Water Tricks

Nonwovens Technology

By Richard G. Mansfield,Technical EditorWater TricksThe use of directed water jets to produce
nonwoven fabrics has accelerated with the continued development of spunlacing technologies and
hydroenhancement finishing techniques.

Rieter Perfojet’s spunlace installationThere are two major applications for the use of
directed water jets in textiles. The first system was commercialized about 30 years ago for
producing spunlaced nonwoven fabrics. During the past 10 years, the production of spunlaced fabrics
has accelerated throughout the world as their use in consumer products and industrial and medical
uses continues to grow.The second major application for directed water jets is hydroenhancement for
fabric finishing. Hydroenhancement of fabrics can be most effective when the choice of yarns and
the fabric structure are modified to optimize the beneficial effects of hydroenhancement.Spunlaced
NonwovensSpunlaced nonwovens are made by the entanglement of a fibrous web by fluid means. Fluid
entanglement provides strength and integrity to the fibrous web. Spunlaced nonwovens produced
commercially now are made by water entanglement techniques.The term hydroentangling also is used to
describe processes for making spunlaced fabrics. When the fluid entanglement is done with patterned
screens, a design element can be built into the fabric. Spunlaced fabrics can be made to have
drapability and hand equal to those of woven or knit fabrics.The basic elements of the systems used
for making spunlaced fabrics are:• a web-forming system — usually a modified carding system — used
on spunlaced fabrics with the exception of nonwovens made from hydroentangled long-staple wet-laid
nonwoven webs;• high-pressure water-jet injectors or manifolds with typical pressures ranging from
5 to 250 bars;• dewatering or vacuum boxes;• filtration and water recovery units;• patterning or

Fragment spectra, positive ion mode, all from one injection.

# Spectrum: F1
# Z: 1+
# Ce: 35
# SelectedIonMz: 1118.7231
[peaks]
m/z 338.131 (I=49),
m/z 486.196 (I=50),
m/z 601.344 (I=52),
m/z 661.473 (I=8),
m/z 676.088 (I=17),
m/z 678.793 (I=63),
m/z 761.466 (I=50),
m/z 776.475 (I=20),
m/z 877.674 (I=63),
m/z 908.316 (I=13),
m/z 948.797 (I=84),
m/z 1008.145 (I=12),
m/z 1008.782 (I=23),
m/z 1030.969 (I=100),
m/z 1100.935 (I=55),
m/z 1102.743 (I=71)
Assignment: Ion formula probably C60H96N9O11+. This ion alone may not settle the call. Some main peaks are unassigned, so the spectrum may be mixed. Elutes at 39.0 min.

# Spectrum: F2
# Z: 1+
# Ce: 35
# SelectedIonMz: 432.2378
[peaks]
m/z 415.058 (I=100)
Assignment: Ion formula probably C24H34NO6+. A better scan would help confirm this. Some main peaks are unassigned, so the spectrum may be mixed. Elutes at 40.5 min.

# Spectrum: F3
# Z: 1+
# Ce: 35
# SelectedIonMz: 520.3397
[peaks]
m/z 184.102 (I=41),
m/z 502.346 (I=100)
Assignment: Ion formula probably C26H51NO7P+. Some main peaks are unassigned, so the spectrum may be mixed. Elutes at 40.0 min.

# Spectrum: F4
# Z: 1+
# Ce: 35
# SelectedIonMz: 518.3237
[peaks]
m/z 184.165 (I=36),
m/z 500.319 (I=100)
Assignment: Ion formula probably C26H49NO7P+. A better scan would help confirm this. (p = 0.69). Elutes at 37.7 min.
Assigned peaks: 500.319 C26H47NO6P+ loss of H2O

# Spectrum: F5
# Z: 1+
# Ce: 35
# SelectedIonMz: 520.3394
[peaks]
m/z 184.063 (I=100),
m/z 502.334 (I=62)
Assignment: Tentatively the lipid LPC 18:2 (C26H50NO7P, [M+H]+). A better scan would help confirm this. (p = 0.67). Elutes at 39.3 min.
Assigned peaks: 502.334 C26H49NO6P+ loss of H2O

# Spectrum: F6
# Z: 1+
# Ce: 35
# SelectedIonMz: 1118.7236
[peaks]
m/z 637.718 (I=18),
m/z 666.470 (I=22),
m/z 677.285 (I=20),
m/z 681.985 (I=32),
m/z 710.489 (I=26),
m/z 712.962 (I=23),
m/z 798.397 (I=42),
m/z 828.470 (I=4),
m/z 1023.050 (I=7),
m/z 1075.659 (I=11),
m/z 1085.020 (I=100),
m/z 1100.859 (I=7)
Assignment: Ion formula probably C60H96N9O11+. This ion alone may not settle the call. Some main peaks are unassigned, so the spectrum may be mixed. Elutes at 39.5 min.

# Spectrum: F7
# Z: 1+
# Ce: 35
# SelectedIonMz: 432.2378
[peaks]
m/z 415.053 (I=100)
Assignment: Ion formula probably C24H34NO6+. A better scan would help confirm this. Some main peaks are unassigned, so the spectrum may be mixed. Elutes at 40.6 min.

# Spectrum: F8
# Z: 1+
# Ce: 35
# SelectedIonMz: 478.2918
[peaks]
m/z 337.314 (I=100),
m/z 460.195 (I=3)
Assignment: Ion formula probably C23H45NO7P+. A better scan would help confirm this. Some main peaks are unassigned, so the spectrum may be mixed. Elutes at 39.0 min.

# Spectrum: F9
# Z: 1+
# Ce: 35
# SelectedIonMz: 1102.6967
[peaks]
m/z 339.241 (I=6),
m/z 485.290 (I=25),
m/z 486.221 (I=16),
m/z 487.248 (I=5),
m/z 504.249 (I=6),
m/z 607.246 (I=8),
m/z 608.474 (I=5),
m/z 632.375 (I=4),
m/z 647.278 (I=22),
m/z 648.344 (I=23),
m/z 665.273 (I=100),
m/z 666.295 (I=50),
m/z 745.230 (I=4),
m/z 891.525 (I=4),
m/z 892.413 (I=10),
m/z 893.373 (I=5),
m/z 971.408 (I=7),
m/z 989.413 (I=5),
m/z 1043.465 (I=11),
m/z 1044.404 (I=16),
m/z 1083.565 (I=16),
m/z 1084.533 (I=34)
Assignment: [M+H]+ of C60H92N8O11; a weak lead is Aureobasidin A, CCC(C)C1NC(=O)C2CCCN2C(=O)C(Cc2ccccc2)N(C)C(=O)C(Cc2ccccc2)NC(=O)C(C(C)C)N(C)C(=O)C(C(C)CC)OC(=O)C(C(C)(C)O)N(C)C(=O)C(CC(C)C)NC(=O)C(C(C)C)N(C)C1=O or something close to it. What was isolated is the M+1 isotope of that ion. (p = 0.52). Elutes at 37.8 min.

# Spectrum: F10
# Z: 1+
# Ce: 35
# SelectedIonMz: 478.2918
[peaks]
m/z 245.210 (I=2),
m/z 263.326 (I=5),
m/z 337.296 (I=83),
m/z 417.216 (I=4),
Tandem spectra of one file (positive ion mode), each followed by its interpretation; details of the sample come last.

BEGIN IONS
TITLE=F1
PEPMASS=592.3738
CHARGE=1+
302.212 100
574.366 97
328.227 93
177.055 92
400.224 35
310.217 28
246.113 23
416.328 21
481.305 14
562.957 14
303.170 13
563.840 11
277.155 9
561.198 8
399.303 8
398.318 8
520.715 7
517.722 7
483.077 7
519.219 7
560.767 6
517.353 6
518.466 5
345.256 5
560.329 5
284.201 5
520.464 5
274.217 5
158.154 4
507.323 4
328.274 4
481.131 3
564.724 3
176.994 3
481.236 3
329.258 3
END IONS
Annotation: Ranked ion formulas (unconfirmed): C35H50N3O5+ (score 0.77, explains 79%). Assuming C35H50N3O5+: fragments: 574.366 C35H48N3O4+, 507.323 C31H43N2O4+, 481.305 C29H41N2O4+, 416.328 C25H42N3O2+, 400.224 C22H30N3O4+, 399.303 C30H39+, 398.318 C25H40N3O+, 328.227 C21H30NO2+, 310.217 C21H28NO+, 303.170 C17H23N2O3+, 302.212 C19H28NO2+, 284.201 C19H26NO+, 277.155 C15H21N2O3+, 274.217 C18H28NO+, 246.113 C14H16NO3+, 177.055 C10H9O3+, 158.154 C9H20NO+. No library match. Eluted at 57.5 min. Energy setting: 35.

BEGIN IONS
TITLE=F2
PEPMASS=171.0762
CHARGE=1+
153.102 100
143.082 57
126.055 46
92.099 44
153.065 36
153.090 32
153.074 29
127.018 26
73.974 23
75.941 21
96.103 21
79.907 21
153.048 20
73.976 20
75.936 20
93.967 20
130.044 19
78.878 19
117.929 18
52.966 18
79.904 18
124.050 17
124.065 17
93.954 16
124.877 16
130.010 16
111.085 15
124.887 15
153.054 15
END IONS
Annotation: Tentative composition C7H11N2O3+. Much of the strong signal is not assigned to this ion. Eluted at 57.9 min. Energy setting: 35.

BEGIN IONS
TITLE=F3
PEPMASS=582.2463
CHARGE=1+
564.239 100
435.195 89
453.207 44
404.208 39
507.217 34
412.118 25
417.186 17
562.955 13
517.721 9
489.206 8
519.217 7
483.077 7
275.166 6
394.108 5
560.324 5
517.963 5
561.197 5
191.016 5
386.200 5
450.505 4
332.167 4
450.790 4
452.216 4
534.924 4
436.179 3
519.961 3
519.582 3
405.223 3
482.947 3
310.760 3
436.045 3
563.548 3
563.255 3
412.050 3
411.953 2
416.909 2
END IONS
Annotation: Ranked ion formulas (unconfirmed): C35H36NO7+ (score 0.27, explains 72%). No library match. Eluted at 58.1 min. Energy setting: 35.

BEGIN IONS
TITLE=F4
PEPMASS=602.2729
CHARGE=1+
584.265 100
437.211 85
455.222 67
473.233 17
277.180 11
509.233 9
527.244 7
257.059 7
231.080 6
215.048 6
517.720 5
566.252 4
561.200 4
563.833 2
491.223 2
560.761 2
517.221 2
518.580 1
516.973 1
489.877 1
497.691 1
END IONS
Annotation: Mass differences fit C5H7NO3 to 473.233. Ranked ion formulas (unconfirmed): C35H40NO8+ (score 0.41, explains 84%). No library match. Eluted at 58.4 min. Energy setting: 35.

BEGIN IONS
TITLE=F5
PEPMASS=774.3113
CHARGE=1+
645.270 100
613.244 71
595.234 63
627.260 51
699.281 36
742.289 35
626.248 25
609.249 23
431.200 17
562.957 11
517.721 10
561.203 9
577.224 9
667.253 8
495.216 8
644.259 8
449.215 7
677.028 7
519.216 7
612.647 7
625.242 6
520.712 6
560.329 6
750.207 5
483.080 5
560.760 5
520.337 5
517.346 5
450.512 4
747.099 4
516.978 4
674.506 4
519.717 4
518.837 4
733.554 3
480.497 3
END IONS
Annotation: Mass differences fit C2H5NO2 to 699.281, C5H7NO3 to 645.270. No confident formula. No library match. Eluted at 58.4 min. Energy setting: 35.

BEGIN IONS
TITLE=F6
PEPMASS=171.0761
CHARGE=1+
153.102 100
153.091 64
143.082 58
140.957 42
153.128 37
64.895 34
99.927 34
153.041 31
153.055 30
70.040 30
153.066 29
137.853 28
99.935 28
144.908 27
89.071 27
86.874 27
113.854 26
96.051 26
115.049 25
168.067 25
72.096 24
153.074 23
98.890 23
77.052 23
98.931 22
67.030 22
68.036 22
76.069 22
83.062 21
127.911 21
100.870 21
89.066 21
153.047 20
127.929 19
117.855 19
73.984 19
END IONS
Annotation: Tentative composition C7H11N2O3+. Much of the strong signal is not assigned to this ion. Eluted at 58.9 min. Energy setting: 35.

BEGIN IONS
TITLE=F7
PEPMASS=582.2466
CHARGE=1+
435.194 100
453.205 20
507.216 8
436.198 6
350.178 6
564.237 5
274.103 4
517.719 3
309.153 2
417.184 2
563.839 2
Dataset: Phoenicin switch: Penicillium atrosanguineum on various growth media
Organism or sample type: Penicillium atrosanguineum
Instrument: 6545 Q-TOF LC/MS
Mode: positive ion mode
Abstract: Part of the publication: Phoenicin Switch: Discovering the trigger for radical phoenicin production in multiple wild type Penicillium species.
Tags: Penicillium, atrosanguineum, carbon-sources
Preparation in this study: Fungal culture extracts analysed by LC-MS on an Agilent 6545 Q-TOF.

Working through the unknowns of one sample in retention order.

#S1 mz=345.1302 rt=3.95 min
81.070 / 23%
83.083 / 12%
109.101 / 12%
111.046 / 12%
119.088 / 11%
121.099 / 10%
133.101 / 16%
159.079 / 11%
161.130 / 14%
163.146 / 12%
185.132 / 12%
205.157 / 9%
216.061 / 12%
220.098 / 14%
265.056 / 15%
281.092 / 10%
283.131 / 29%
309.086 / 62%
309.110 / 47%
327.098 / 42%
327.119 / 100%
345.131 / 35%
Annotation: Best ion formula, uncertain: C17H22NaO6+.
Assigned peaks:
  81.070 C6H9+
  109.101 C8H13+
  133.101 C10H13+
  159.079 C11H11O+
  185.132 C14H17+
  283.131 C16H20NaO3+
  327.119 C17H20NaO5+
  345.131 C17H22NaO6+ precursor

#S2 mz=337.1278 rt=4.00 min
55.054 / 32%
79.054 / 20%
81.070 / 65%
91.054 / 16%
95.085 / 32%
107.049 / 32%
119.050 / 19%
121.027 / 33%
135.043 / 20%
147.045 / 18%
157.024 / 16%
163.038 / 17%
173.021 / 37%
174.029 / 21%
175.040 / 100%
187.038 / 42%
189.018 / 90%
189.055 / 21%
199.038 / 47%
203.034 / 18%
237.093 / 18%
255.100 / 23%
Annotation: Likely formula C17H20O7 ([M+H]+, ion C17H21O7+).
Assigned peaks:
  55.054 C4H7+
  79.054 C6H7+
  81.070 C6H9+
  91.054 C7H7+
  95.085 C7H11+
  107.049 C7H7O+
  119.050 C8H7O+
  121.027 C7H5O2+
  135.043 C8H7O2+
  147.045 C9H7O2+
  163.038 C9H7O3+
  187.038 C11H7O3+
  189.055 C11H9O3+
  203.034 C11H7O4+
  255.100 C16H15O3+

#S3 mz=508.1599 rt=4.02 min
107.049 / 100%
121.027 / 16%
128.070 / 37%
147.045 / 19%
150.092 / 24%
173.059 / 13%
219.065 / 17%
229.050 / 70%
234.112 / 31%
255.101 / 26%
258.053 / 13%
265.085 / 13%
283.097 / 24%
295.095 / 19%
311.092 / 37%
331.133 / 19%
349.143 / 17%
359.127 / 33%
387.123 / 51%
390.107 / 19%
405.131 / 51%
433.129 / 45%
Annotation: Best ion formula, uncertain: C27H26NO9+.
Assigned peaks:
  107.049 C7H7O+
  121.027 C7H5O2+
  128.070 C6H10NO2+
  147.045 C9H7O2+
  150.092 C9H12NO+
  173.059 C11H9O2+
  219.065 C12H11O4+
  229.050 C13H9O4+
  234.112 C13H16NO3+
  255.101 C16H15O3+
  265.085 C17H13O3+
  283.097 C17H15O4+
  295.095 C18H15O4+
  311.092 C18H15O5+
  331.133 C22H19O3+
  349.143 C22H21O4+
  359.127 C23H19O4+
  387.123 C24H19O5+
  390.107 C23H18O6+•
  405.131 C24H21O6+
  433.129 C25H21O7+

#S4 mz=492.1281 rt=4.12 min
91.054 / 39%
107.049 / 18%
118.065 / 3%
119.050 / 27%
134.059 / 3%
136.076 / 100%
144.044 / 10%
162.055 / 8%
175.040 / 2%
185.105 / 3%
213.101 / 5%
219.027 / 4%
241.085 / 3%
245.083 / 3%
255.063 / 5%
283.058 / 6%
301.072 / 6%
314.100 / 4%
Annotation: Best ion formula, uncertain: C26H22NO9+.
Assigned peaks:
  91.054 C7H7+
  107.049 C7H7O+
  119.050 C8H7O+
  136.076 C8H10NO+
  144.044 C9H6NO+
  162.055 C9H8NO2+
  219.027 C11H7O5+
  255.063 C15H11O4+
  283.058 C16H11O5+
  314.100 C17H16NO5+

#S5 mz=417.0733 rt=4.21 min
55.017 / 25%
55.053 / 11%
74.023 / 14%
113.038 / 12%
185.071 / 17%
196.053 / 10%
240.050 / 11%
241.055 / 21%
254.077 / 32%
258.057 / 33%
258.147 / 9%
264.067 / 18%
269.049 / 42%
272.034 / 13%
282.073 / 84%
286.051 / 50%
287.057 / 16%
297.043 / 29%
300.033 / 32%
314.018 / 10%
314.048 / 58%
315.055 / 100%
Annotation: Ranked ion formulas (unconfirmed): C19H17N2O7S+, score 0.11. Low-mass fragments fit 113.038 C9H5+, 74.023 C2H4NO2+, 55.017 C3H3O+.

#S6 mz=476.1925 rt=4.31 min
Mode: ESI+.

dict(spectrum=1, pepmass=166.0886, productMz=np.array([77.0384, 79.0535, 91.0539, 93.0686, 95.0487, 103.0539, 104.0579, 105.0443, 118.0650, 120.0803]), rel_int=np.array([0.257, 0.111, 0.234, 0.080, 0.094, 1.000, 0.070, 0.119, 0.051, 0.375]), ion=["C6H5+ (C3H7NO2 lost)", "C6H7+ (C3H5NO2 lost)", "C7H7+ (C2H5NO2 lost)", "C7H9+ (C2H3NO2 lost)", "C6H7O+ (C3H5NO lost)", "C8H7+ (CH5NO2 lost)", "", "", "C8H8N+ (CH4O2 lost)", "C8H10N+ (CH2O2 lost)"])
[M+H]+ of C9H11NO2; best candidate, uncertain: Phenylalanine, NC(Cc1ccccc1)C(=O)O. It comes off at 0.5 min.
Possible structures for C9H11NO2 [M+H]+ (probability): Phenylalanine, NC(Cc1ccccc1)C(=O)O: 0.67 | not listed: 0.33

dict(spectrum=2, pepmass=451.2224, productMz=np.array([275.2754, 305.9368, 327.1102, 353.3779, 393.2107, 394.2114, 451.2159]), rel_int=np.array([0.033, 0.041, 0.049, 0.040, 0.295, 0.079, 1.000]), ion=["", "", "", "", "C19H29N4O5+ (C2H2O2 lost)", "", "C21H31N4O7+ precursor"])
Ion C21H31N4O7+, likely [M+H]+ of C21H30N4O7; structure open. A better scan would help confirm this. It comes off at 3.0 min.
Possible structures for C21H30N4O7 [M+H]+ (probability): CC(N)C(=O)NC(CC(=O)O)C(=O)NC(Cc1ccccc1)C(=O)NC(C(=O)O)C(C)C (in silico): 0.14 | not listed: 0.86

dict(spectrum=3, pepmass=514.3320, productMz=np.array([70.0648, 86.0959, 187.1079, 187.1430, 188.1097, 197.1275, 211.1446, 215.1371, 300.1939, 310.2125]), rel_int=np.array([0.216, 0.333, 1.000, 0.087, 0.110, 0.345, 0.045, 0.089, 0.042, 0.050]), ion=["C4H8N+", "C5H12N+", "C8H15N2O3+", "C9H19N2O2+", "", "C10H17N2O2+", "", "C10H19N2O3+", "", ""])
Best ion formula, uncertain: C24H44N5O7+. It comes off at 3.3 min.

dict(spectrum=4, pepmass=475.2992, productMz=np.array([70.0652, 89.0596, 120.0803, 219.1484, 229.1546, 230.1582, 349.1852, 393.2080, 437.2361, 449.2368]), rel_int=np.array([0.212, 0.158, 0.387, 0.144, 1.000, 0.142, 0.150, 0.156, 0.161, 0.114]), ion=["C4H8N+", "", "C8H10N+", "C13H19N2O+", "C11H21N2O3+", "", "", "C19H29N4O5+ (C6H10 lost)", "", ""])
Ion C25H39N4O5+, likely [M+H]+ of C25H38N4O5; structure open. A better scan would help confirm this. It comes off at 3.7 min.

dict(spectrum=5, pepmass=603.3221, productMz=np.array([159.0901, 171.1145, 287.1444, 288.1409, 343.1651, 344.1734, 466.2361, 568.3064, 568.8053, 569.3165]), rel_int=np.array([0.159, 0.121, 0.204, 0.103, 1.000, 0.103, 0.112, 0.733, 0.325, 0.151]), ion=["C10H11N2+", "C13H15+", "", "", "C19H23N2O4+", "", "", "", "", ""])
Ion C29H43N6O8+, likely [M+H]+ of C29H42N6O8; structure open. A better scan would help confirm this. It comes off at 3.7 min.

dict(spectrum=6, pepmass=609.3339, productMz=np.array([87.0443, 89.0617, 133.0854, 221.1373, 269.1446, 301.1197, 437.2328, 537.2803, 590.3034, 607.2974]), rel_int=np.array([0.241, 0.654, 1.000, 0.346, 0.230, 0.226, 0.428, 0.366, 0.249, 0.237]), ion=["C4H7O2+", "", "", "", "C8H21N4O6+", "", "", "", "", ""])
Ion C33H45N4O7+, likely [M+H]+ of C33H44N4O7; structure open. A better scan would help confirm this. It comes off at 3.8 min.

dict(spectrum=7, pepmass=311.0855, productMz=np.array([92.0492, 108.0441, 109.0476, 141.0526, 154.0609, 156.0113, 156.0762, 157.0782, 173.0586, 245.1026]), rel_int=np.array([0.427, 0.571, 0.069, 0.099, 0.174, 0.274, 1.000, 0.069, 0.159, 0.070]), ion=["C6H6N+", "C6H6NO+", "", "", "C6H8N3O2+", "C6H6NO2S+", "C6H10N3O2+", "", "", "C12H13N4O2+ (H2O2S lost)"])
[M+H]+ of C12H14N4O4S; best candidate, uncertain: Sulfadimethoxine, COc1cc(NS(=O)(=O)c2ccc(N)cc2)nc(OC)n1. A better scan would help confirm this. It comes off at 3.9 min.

perforating units, which can be a patterned wire drum unit or a patterned conveying screen system;•
drying unit; and• wind-up unit.The principle of hydraulic entangling systems is to project
high-velocity water jets onto a supported nonwoven web. The shape and disposition of the holes in
the patterning drum or screen control the pattern of the spunlaced fabric.Early DevelopmentOne of
the earliest applications for fluid entanglement of nonwovens was realized by Chicopee, a former
division of U.S.-based Johnson & Johnson (J&J), which used it to make apertured fabrics for
household wipes.Some of U.S.-based DuPont’s early work with spunlaced fabrics was related to its
Corfam® poromeric man-made leather work dating back to the late 1950s and early 1960s.
Spunlaced-type products were evaluated as possible replacements for the expensive woven
reinforcement fabric in Corfam. After DuPont discontinued the Corfam program, hydroentangling work
was continued at DuPont’s Christiana Laboratories. Although Chicopee can be considered the first
company to use hydroentangling for nonwovens, DuPont was the first company to introduce more
sophisticated fabrics using hydroentangling technology.It is questionable whether DuPont would have
continued its development work with spunlaced products if U.S.-based Burlington Industries had not
entered the picture in about 1968. At that time, Burlington’s research and development group was
investigating potential uses for nonwovens in the company’s products.Early in 1969, Burlington
established a cooperative research and development program with DuPont to evaluate using spunlaced
products within all of its appropriate divisions. Some of the initial product areas that Burlington
investigated included bonding substrates for woolens, warp and circular knits and drapery
fabrics.As the cooperative program progressed, Burlington’s research and development group
recommended in 1971 that the company establish a nonwovens converting and finishing plant to
process the spunlaced fabrics. This processing operation was transferred to Burlington’s New
Business Ventures Group. The spunlace converting operation initially operated by the Burlington New
Business Ventures Group was later incorporated into the Burlington Formed Fabrics Division.At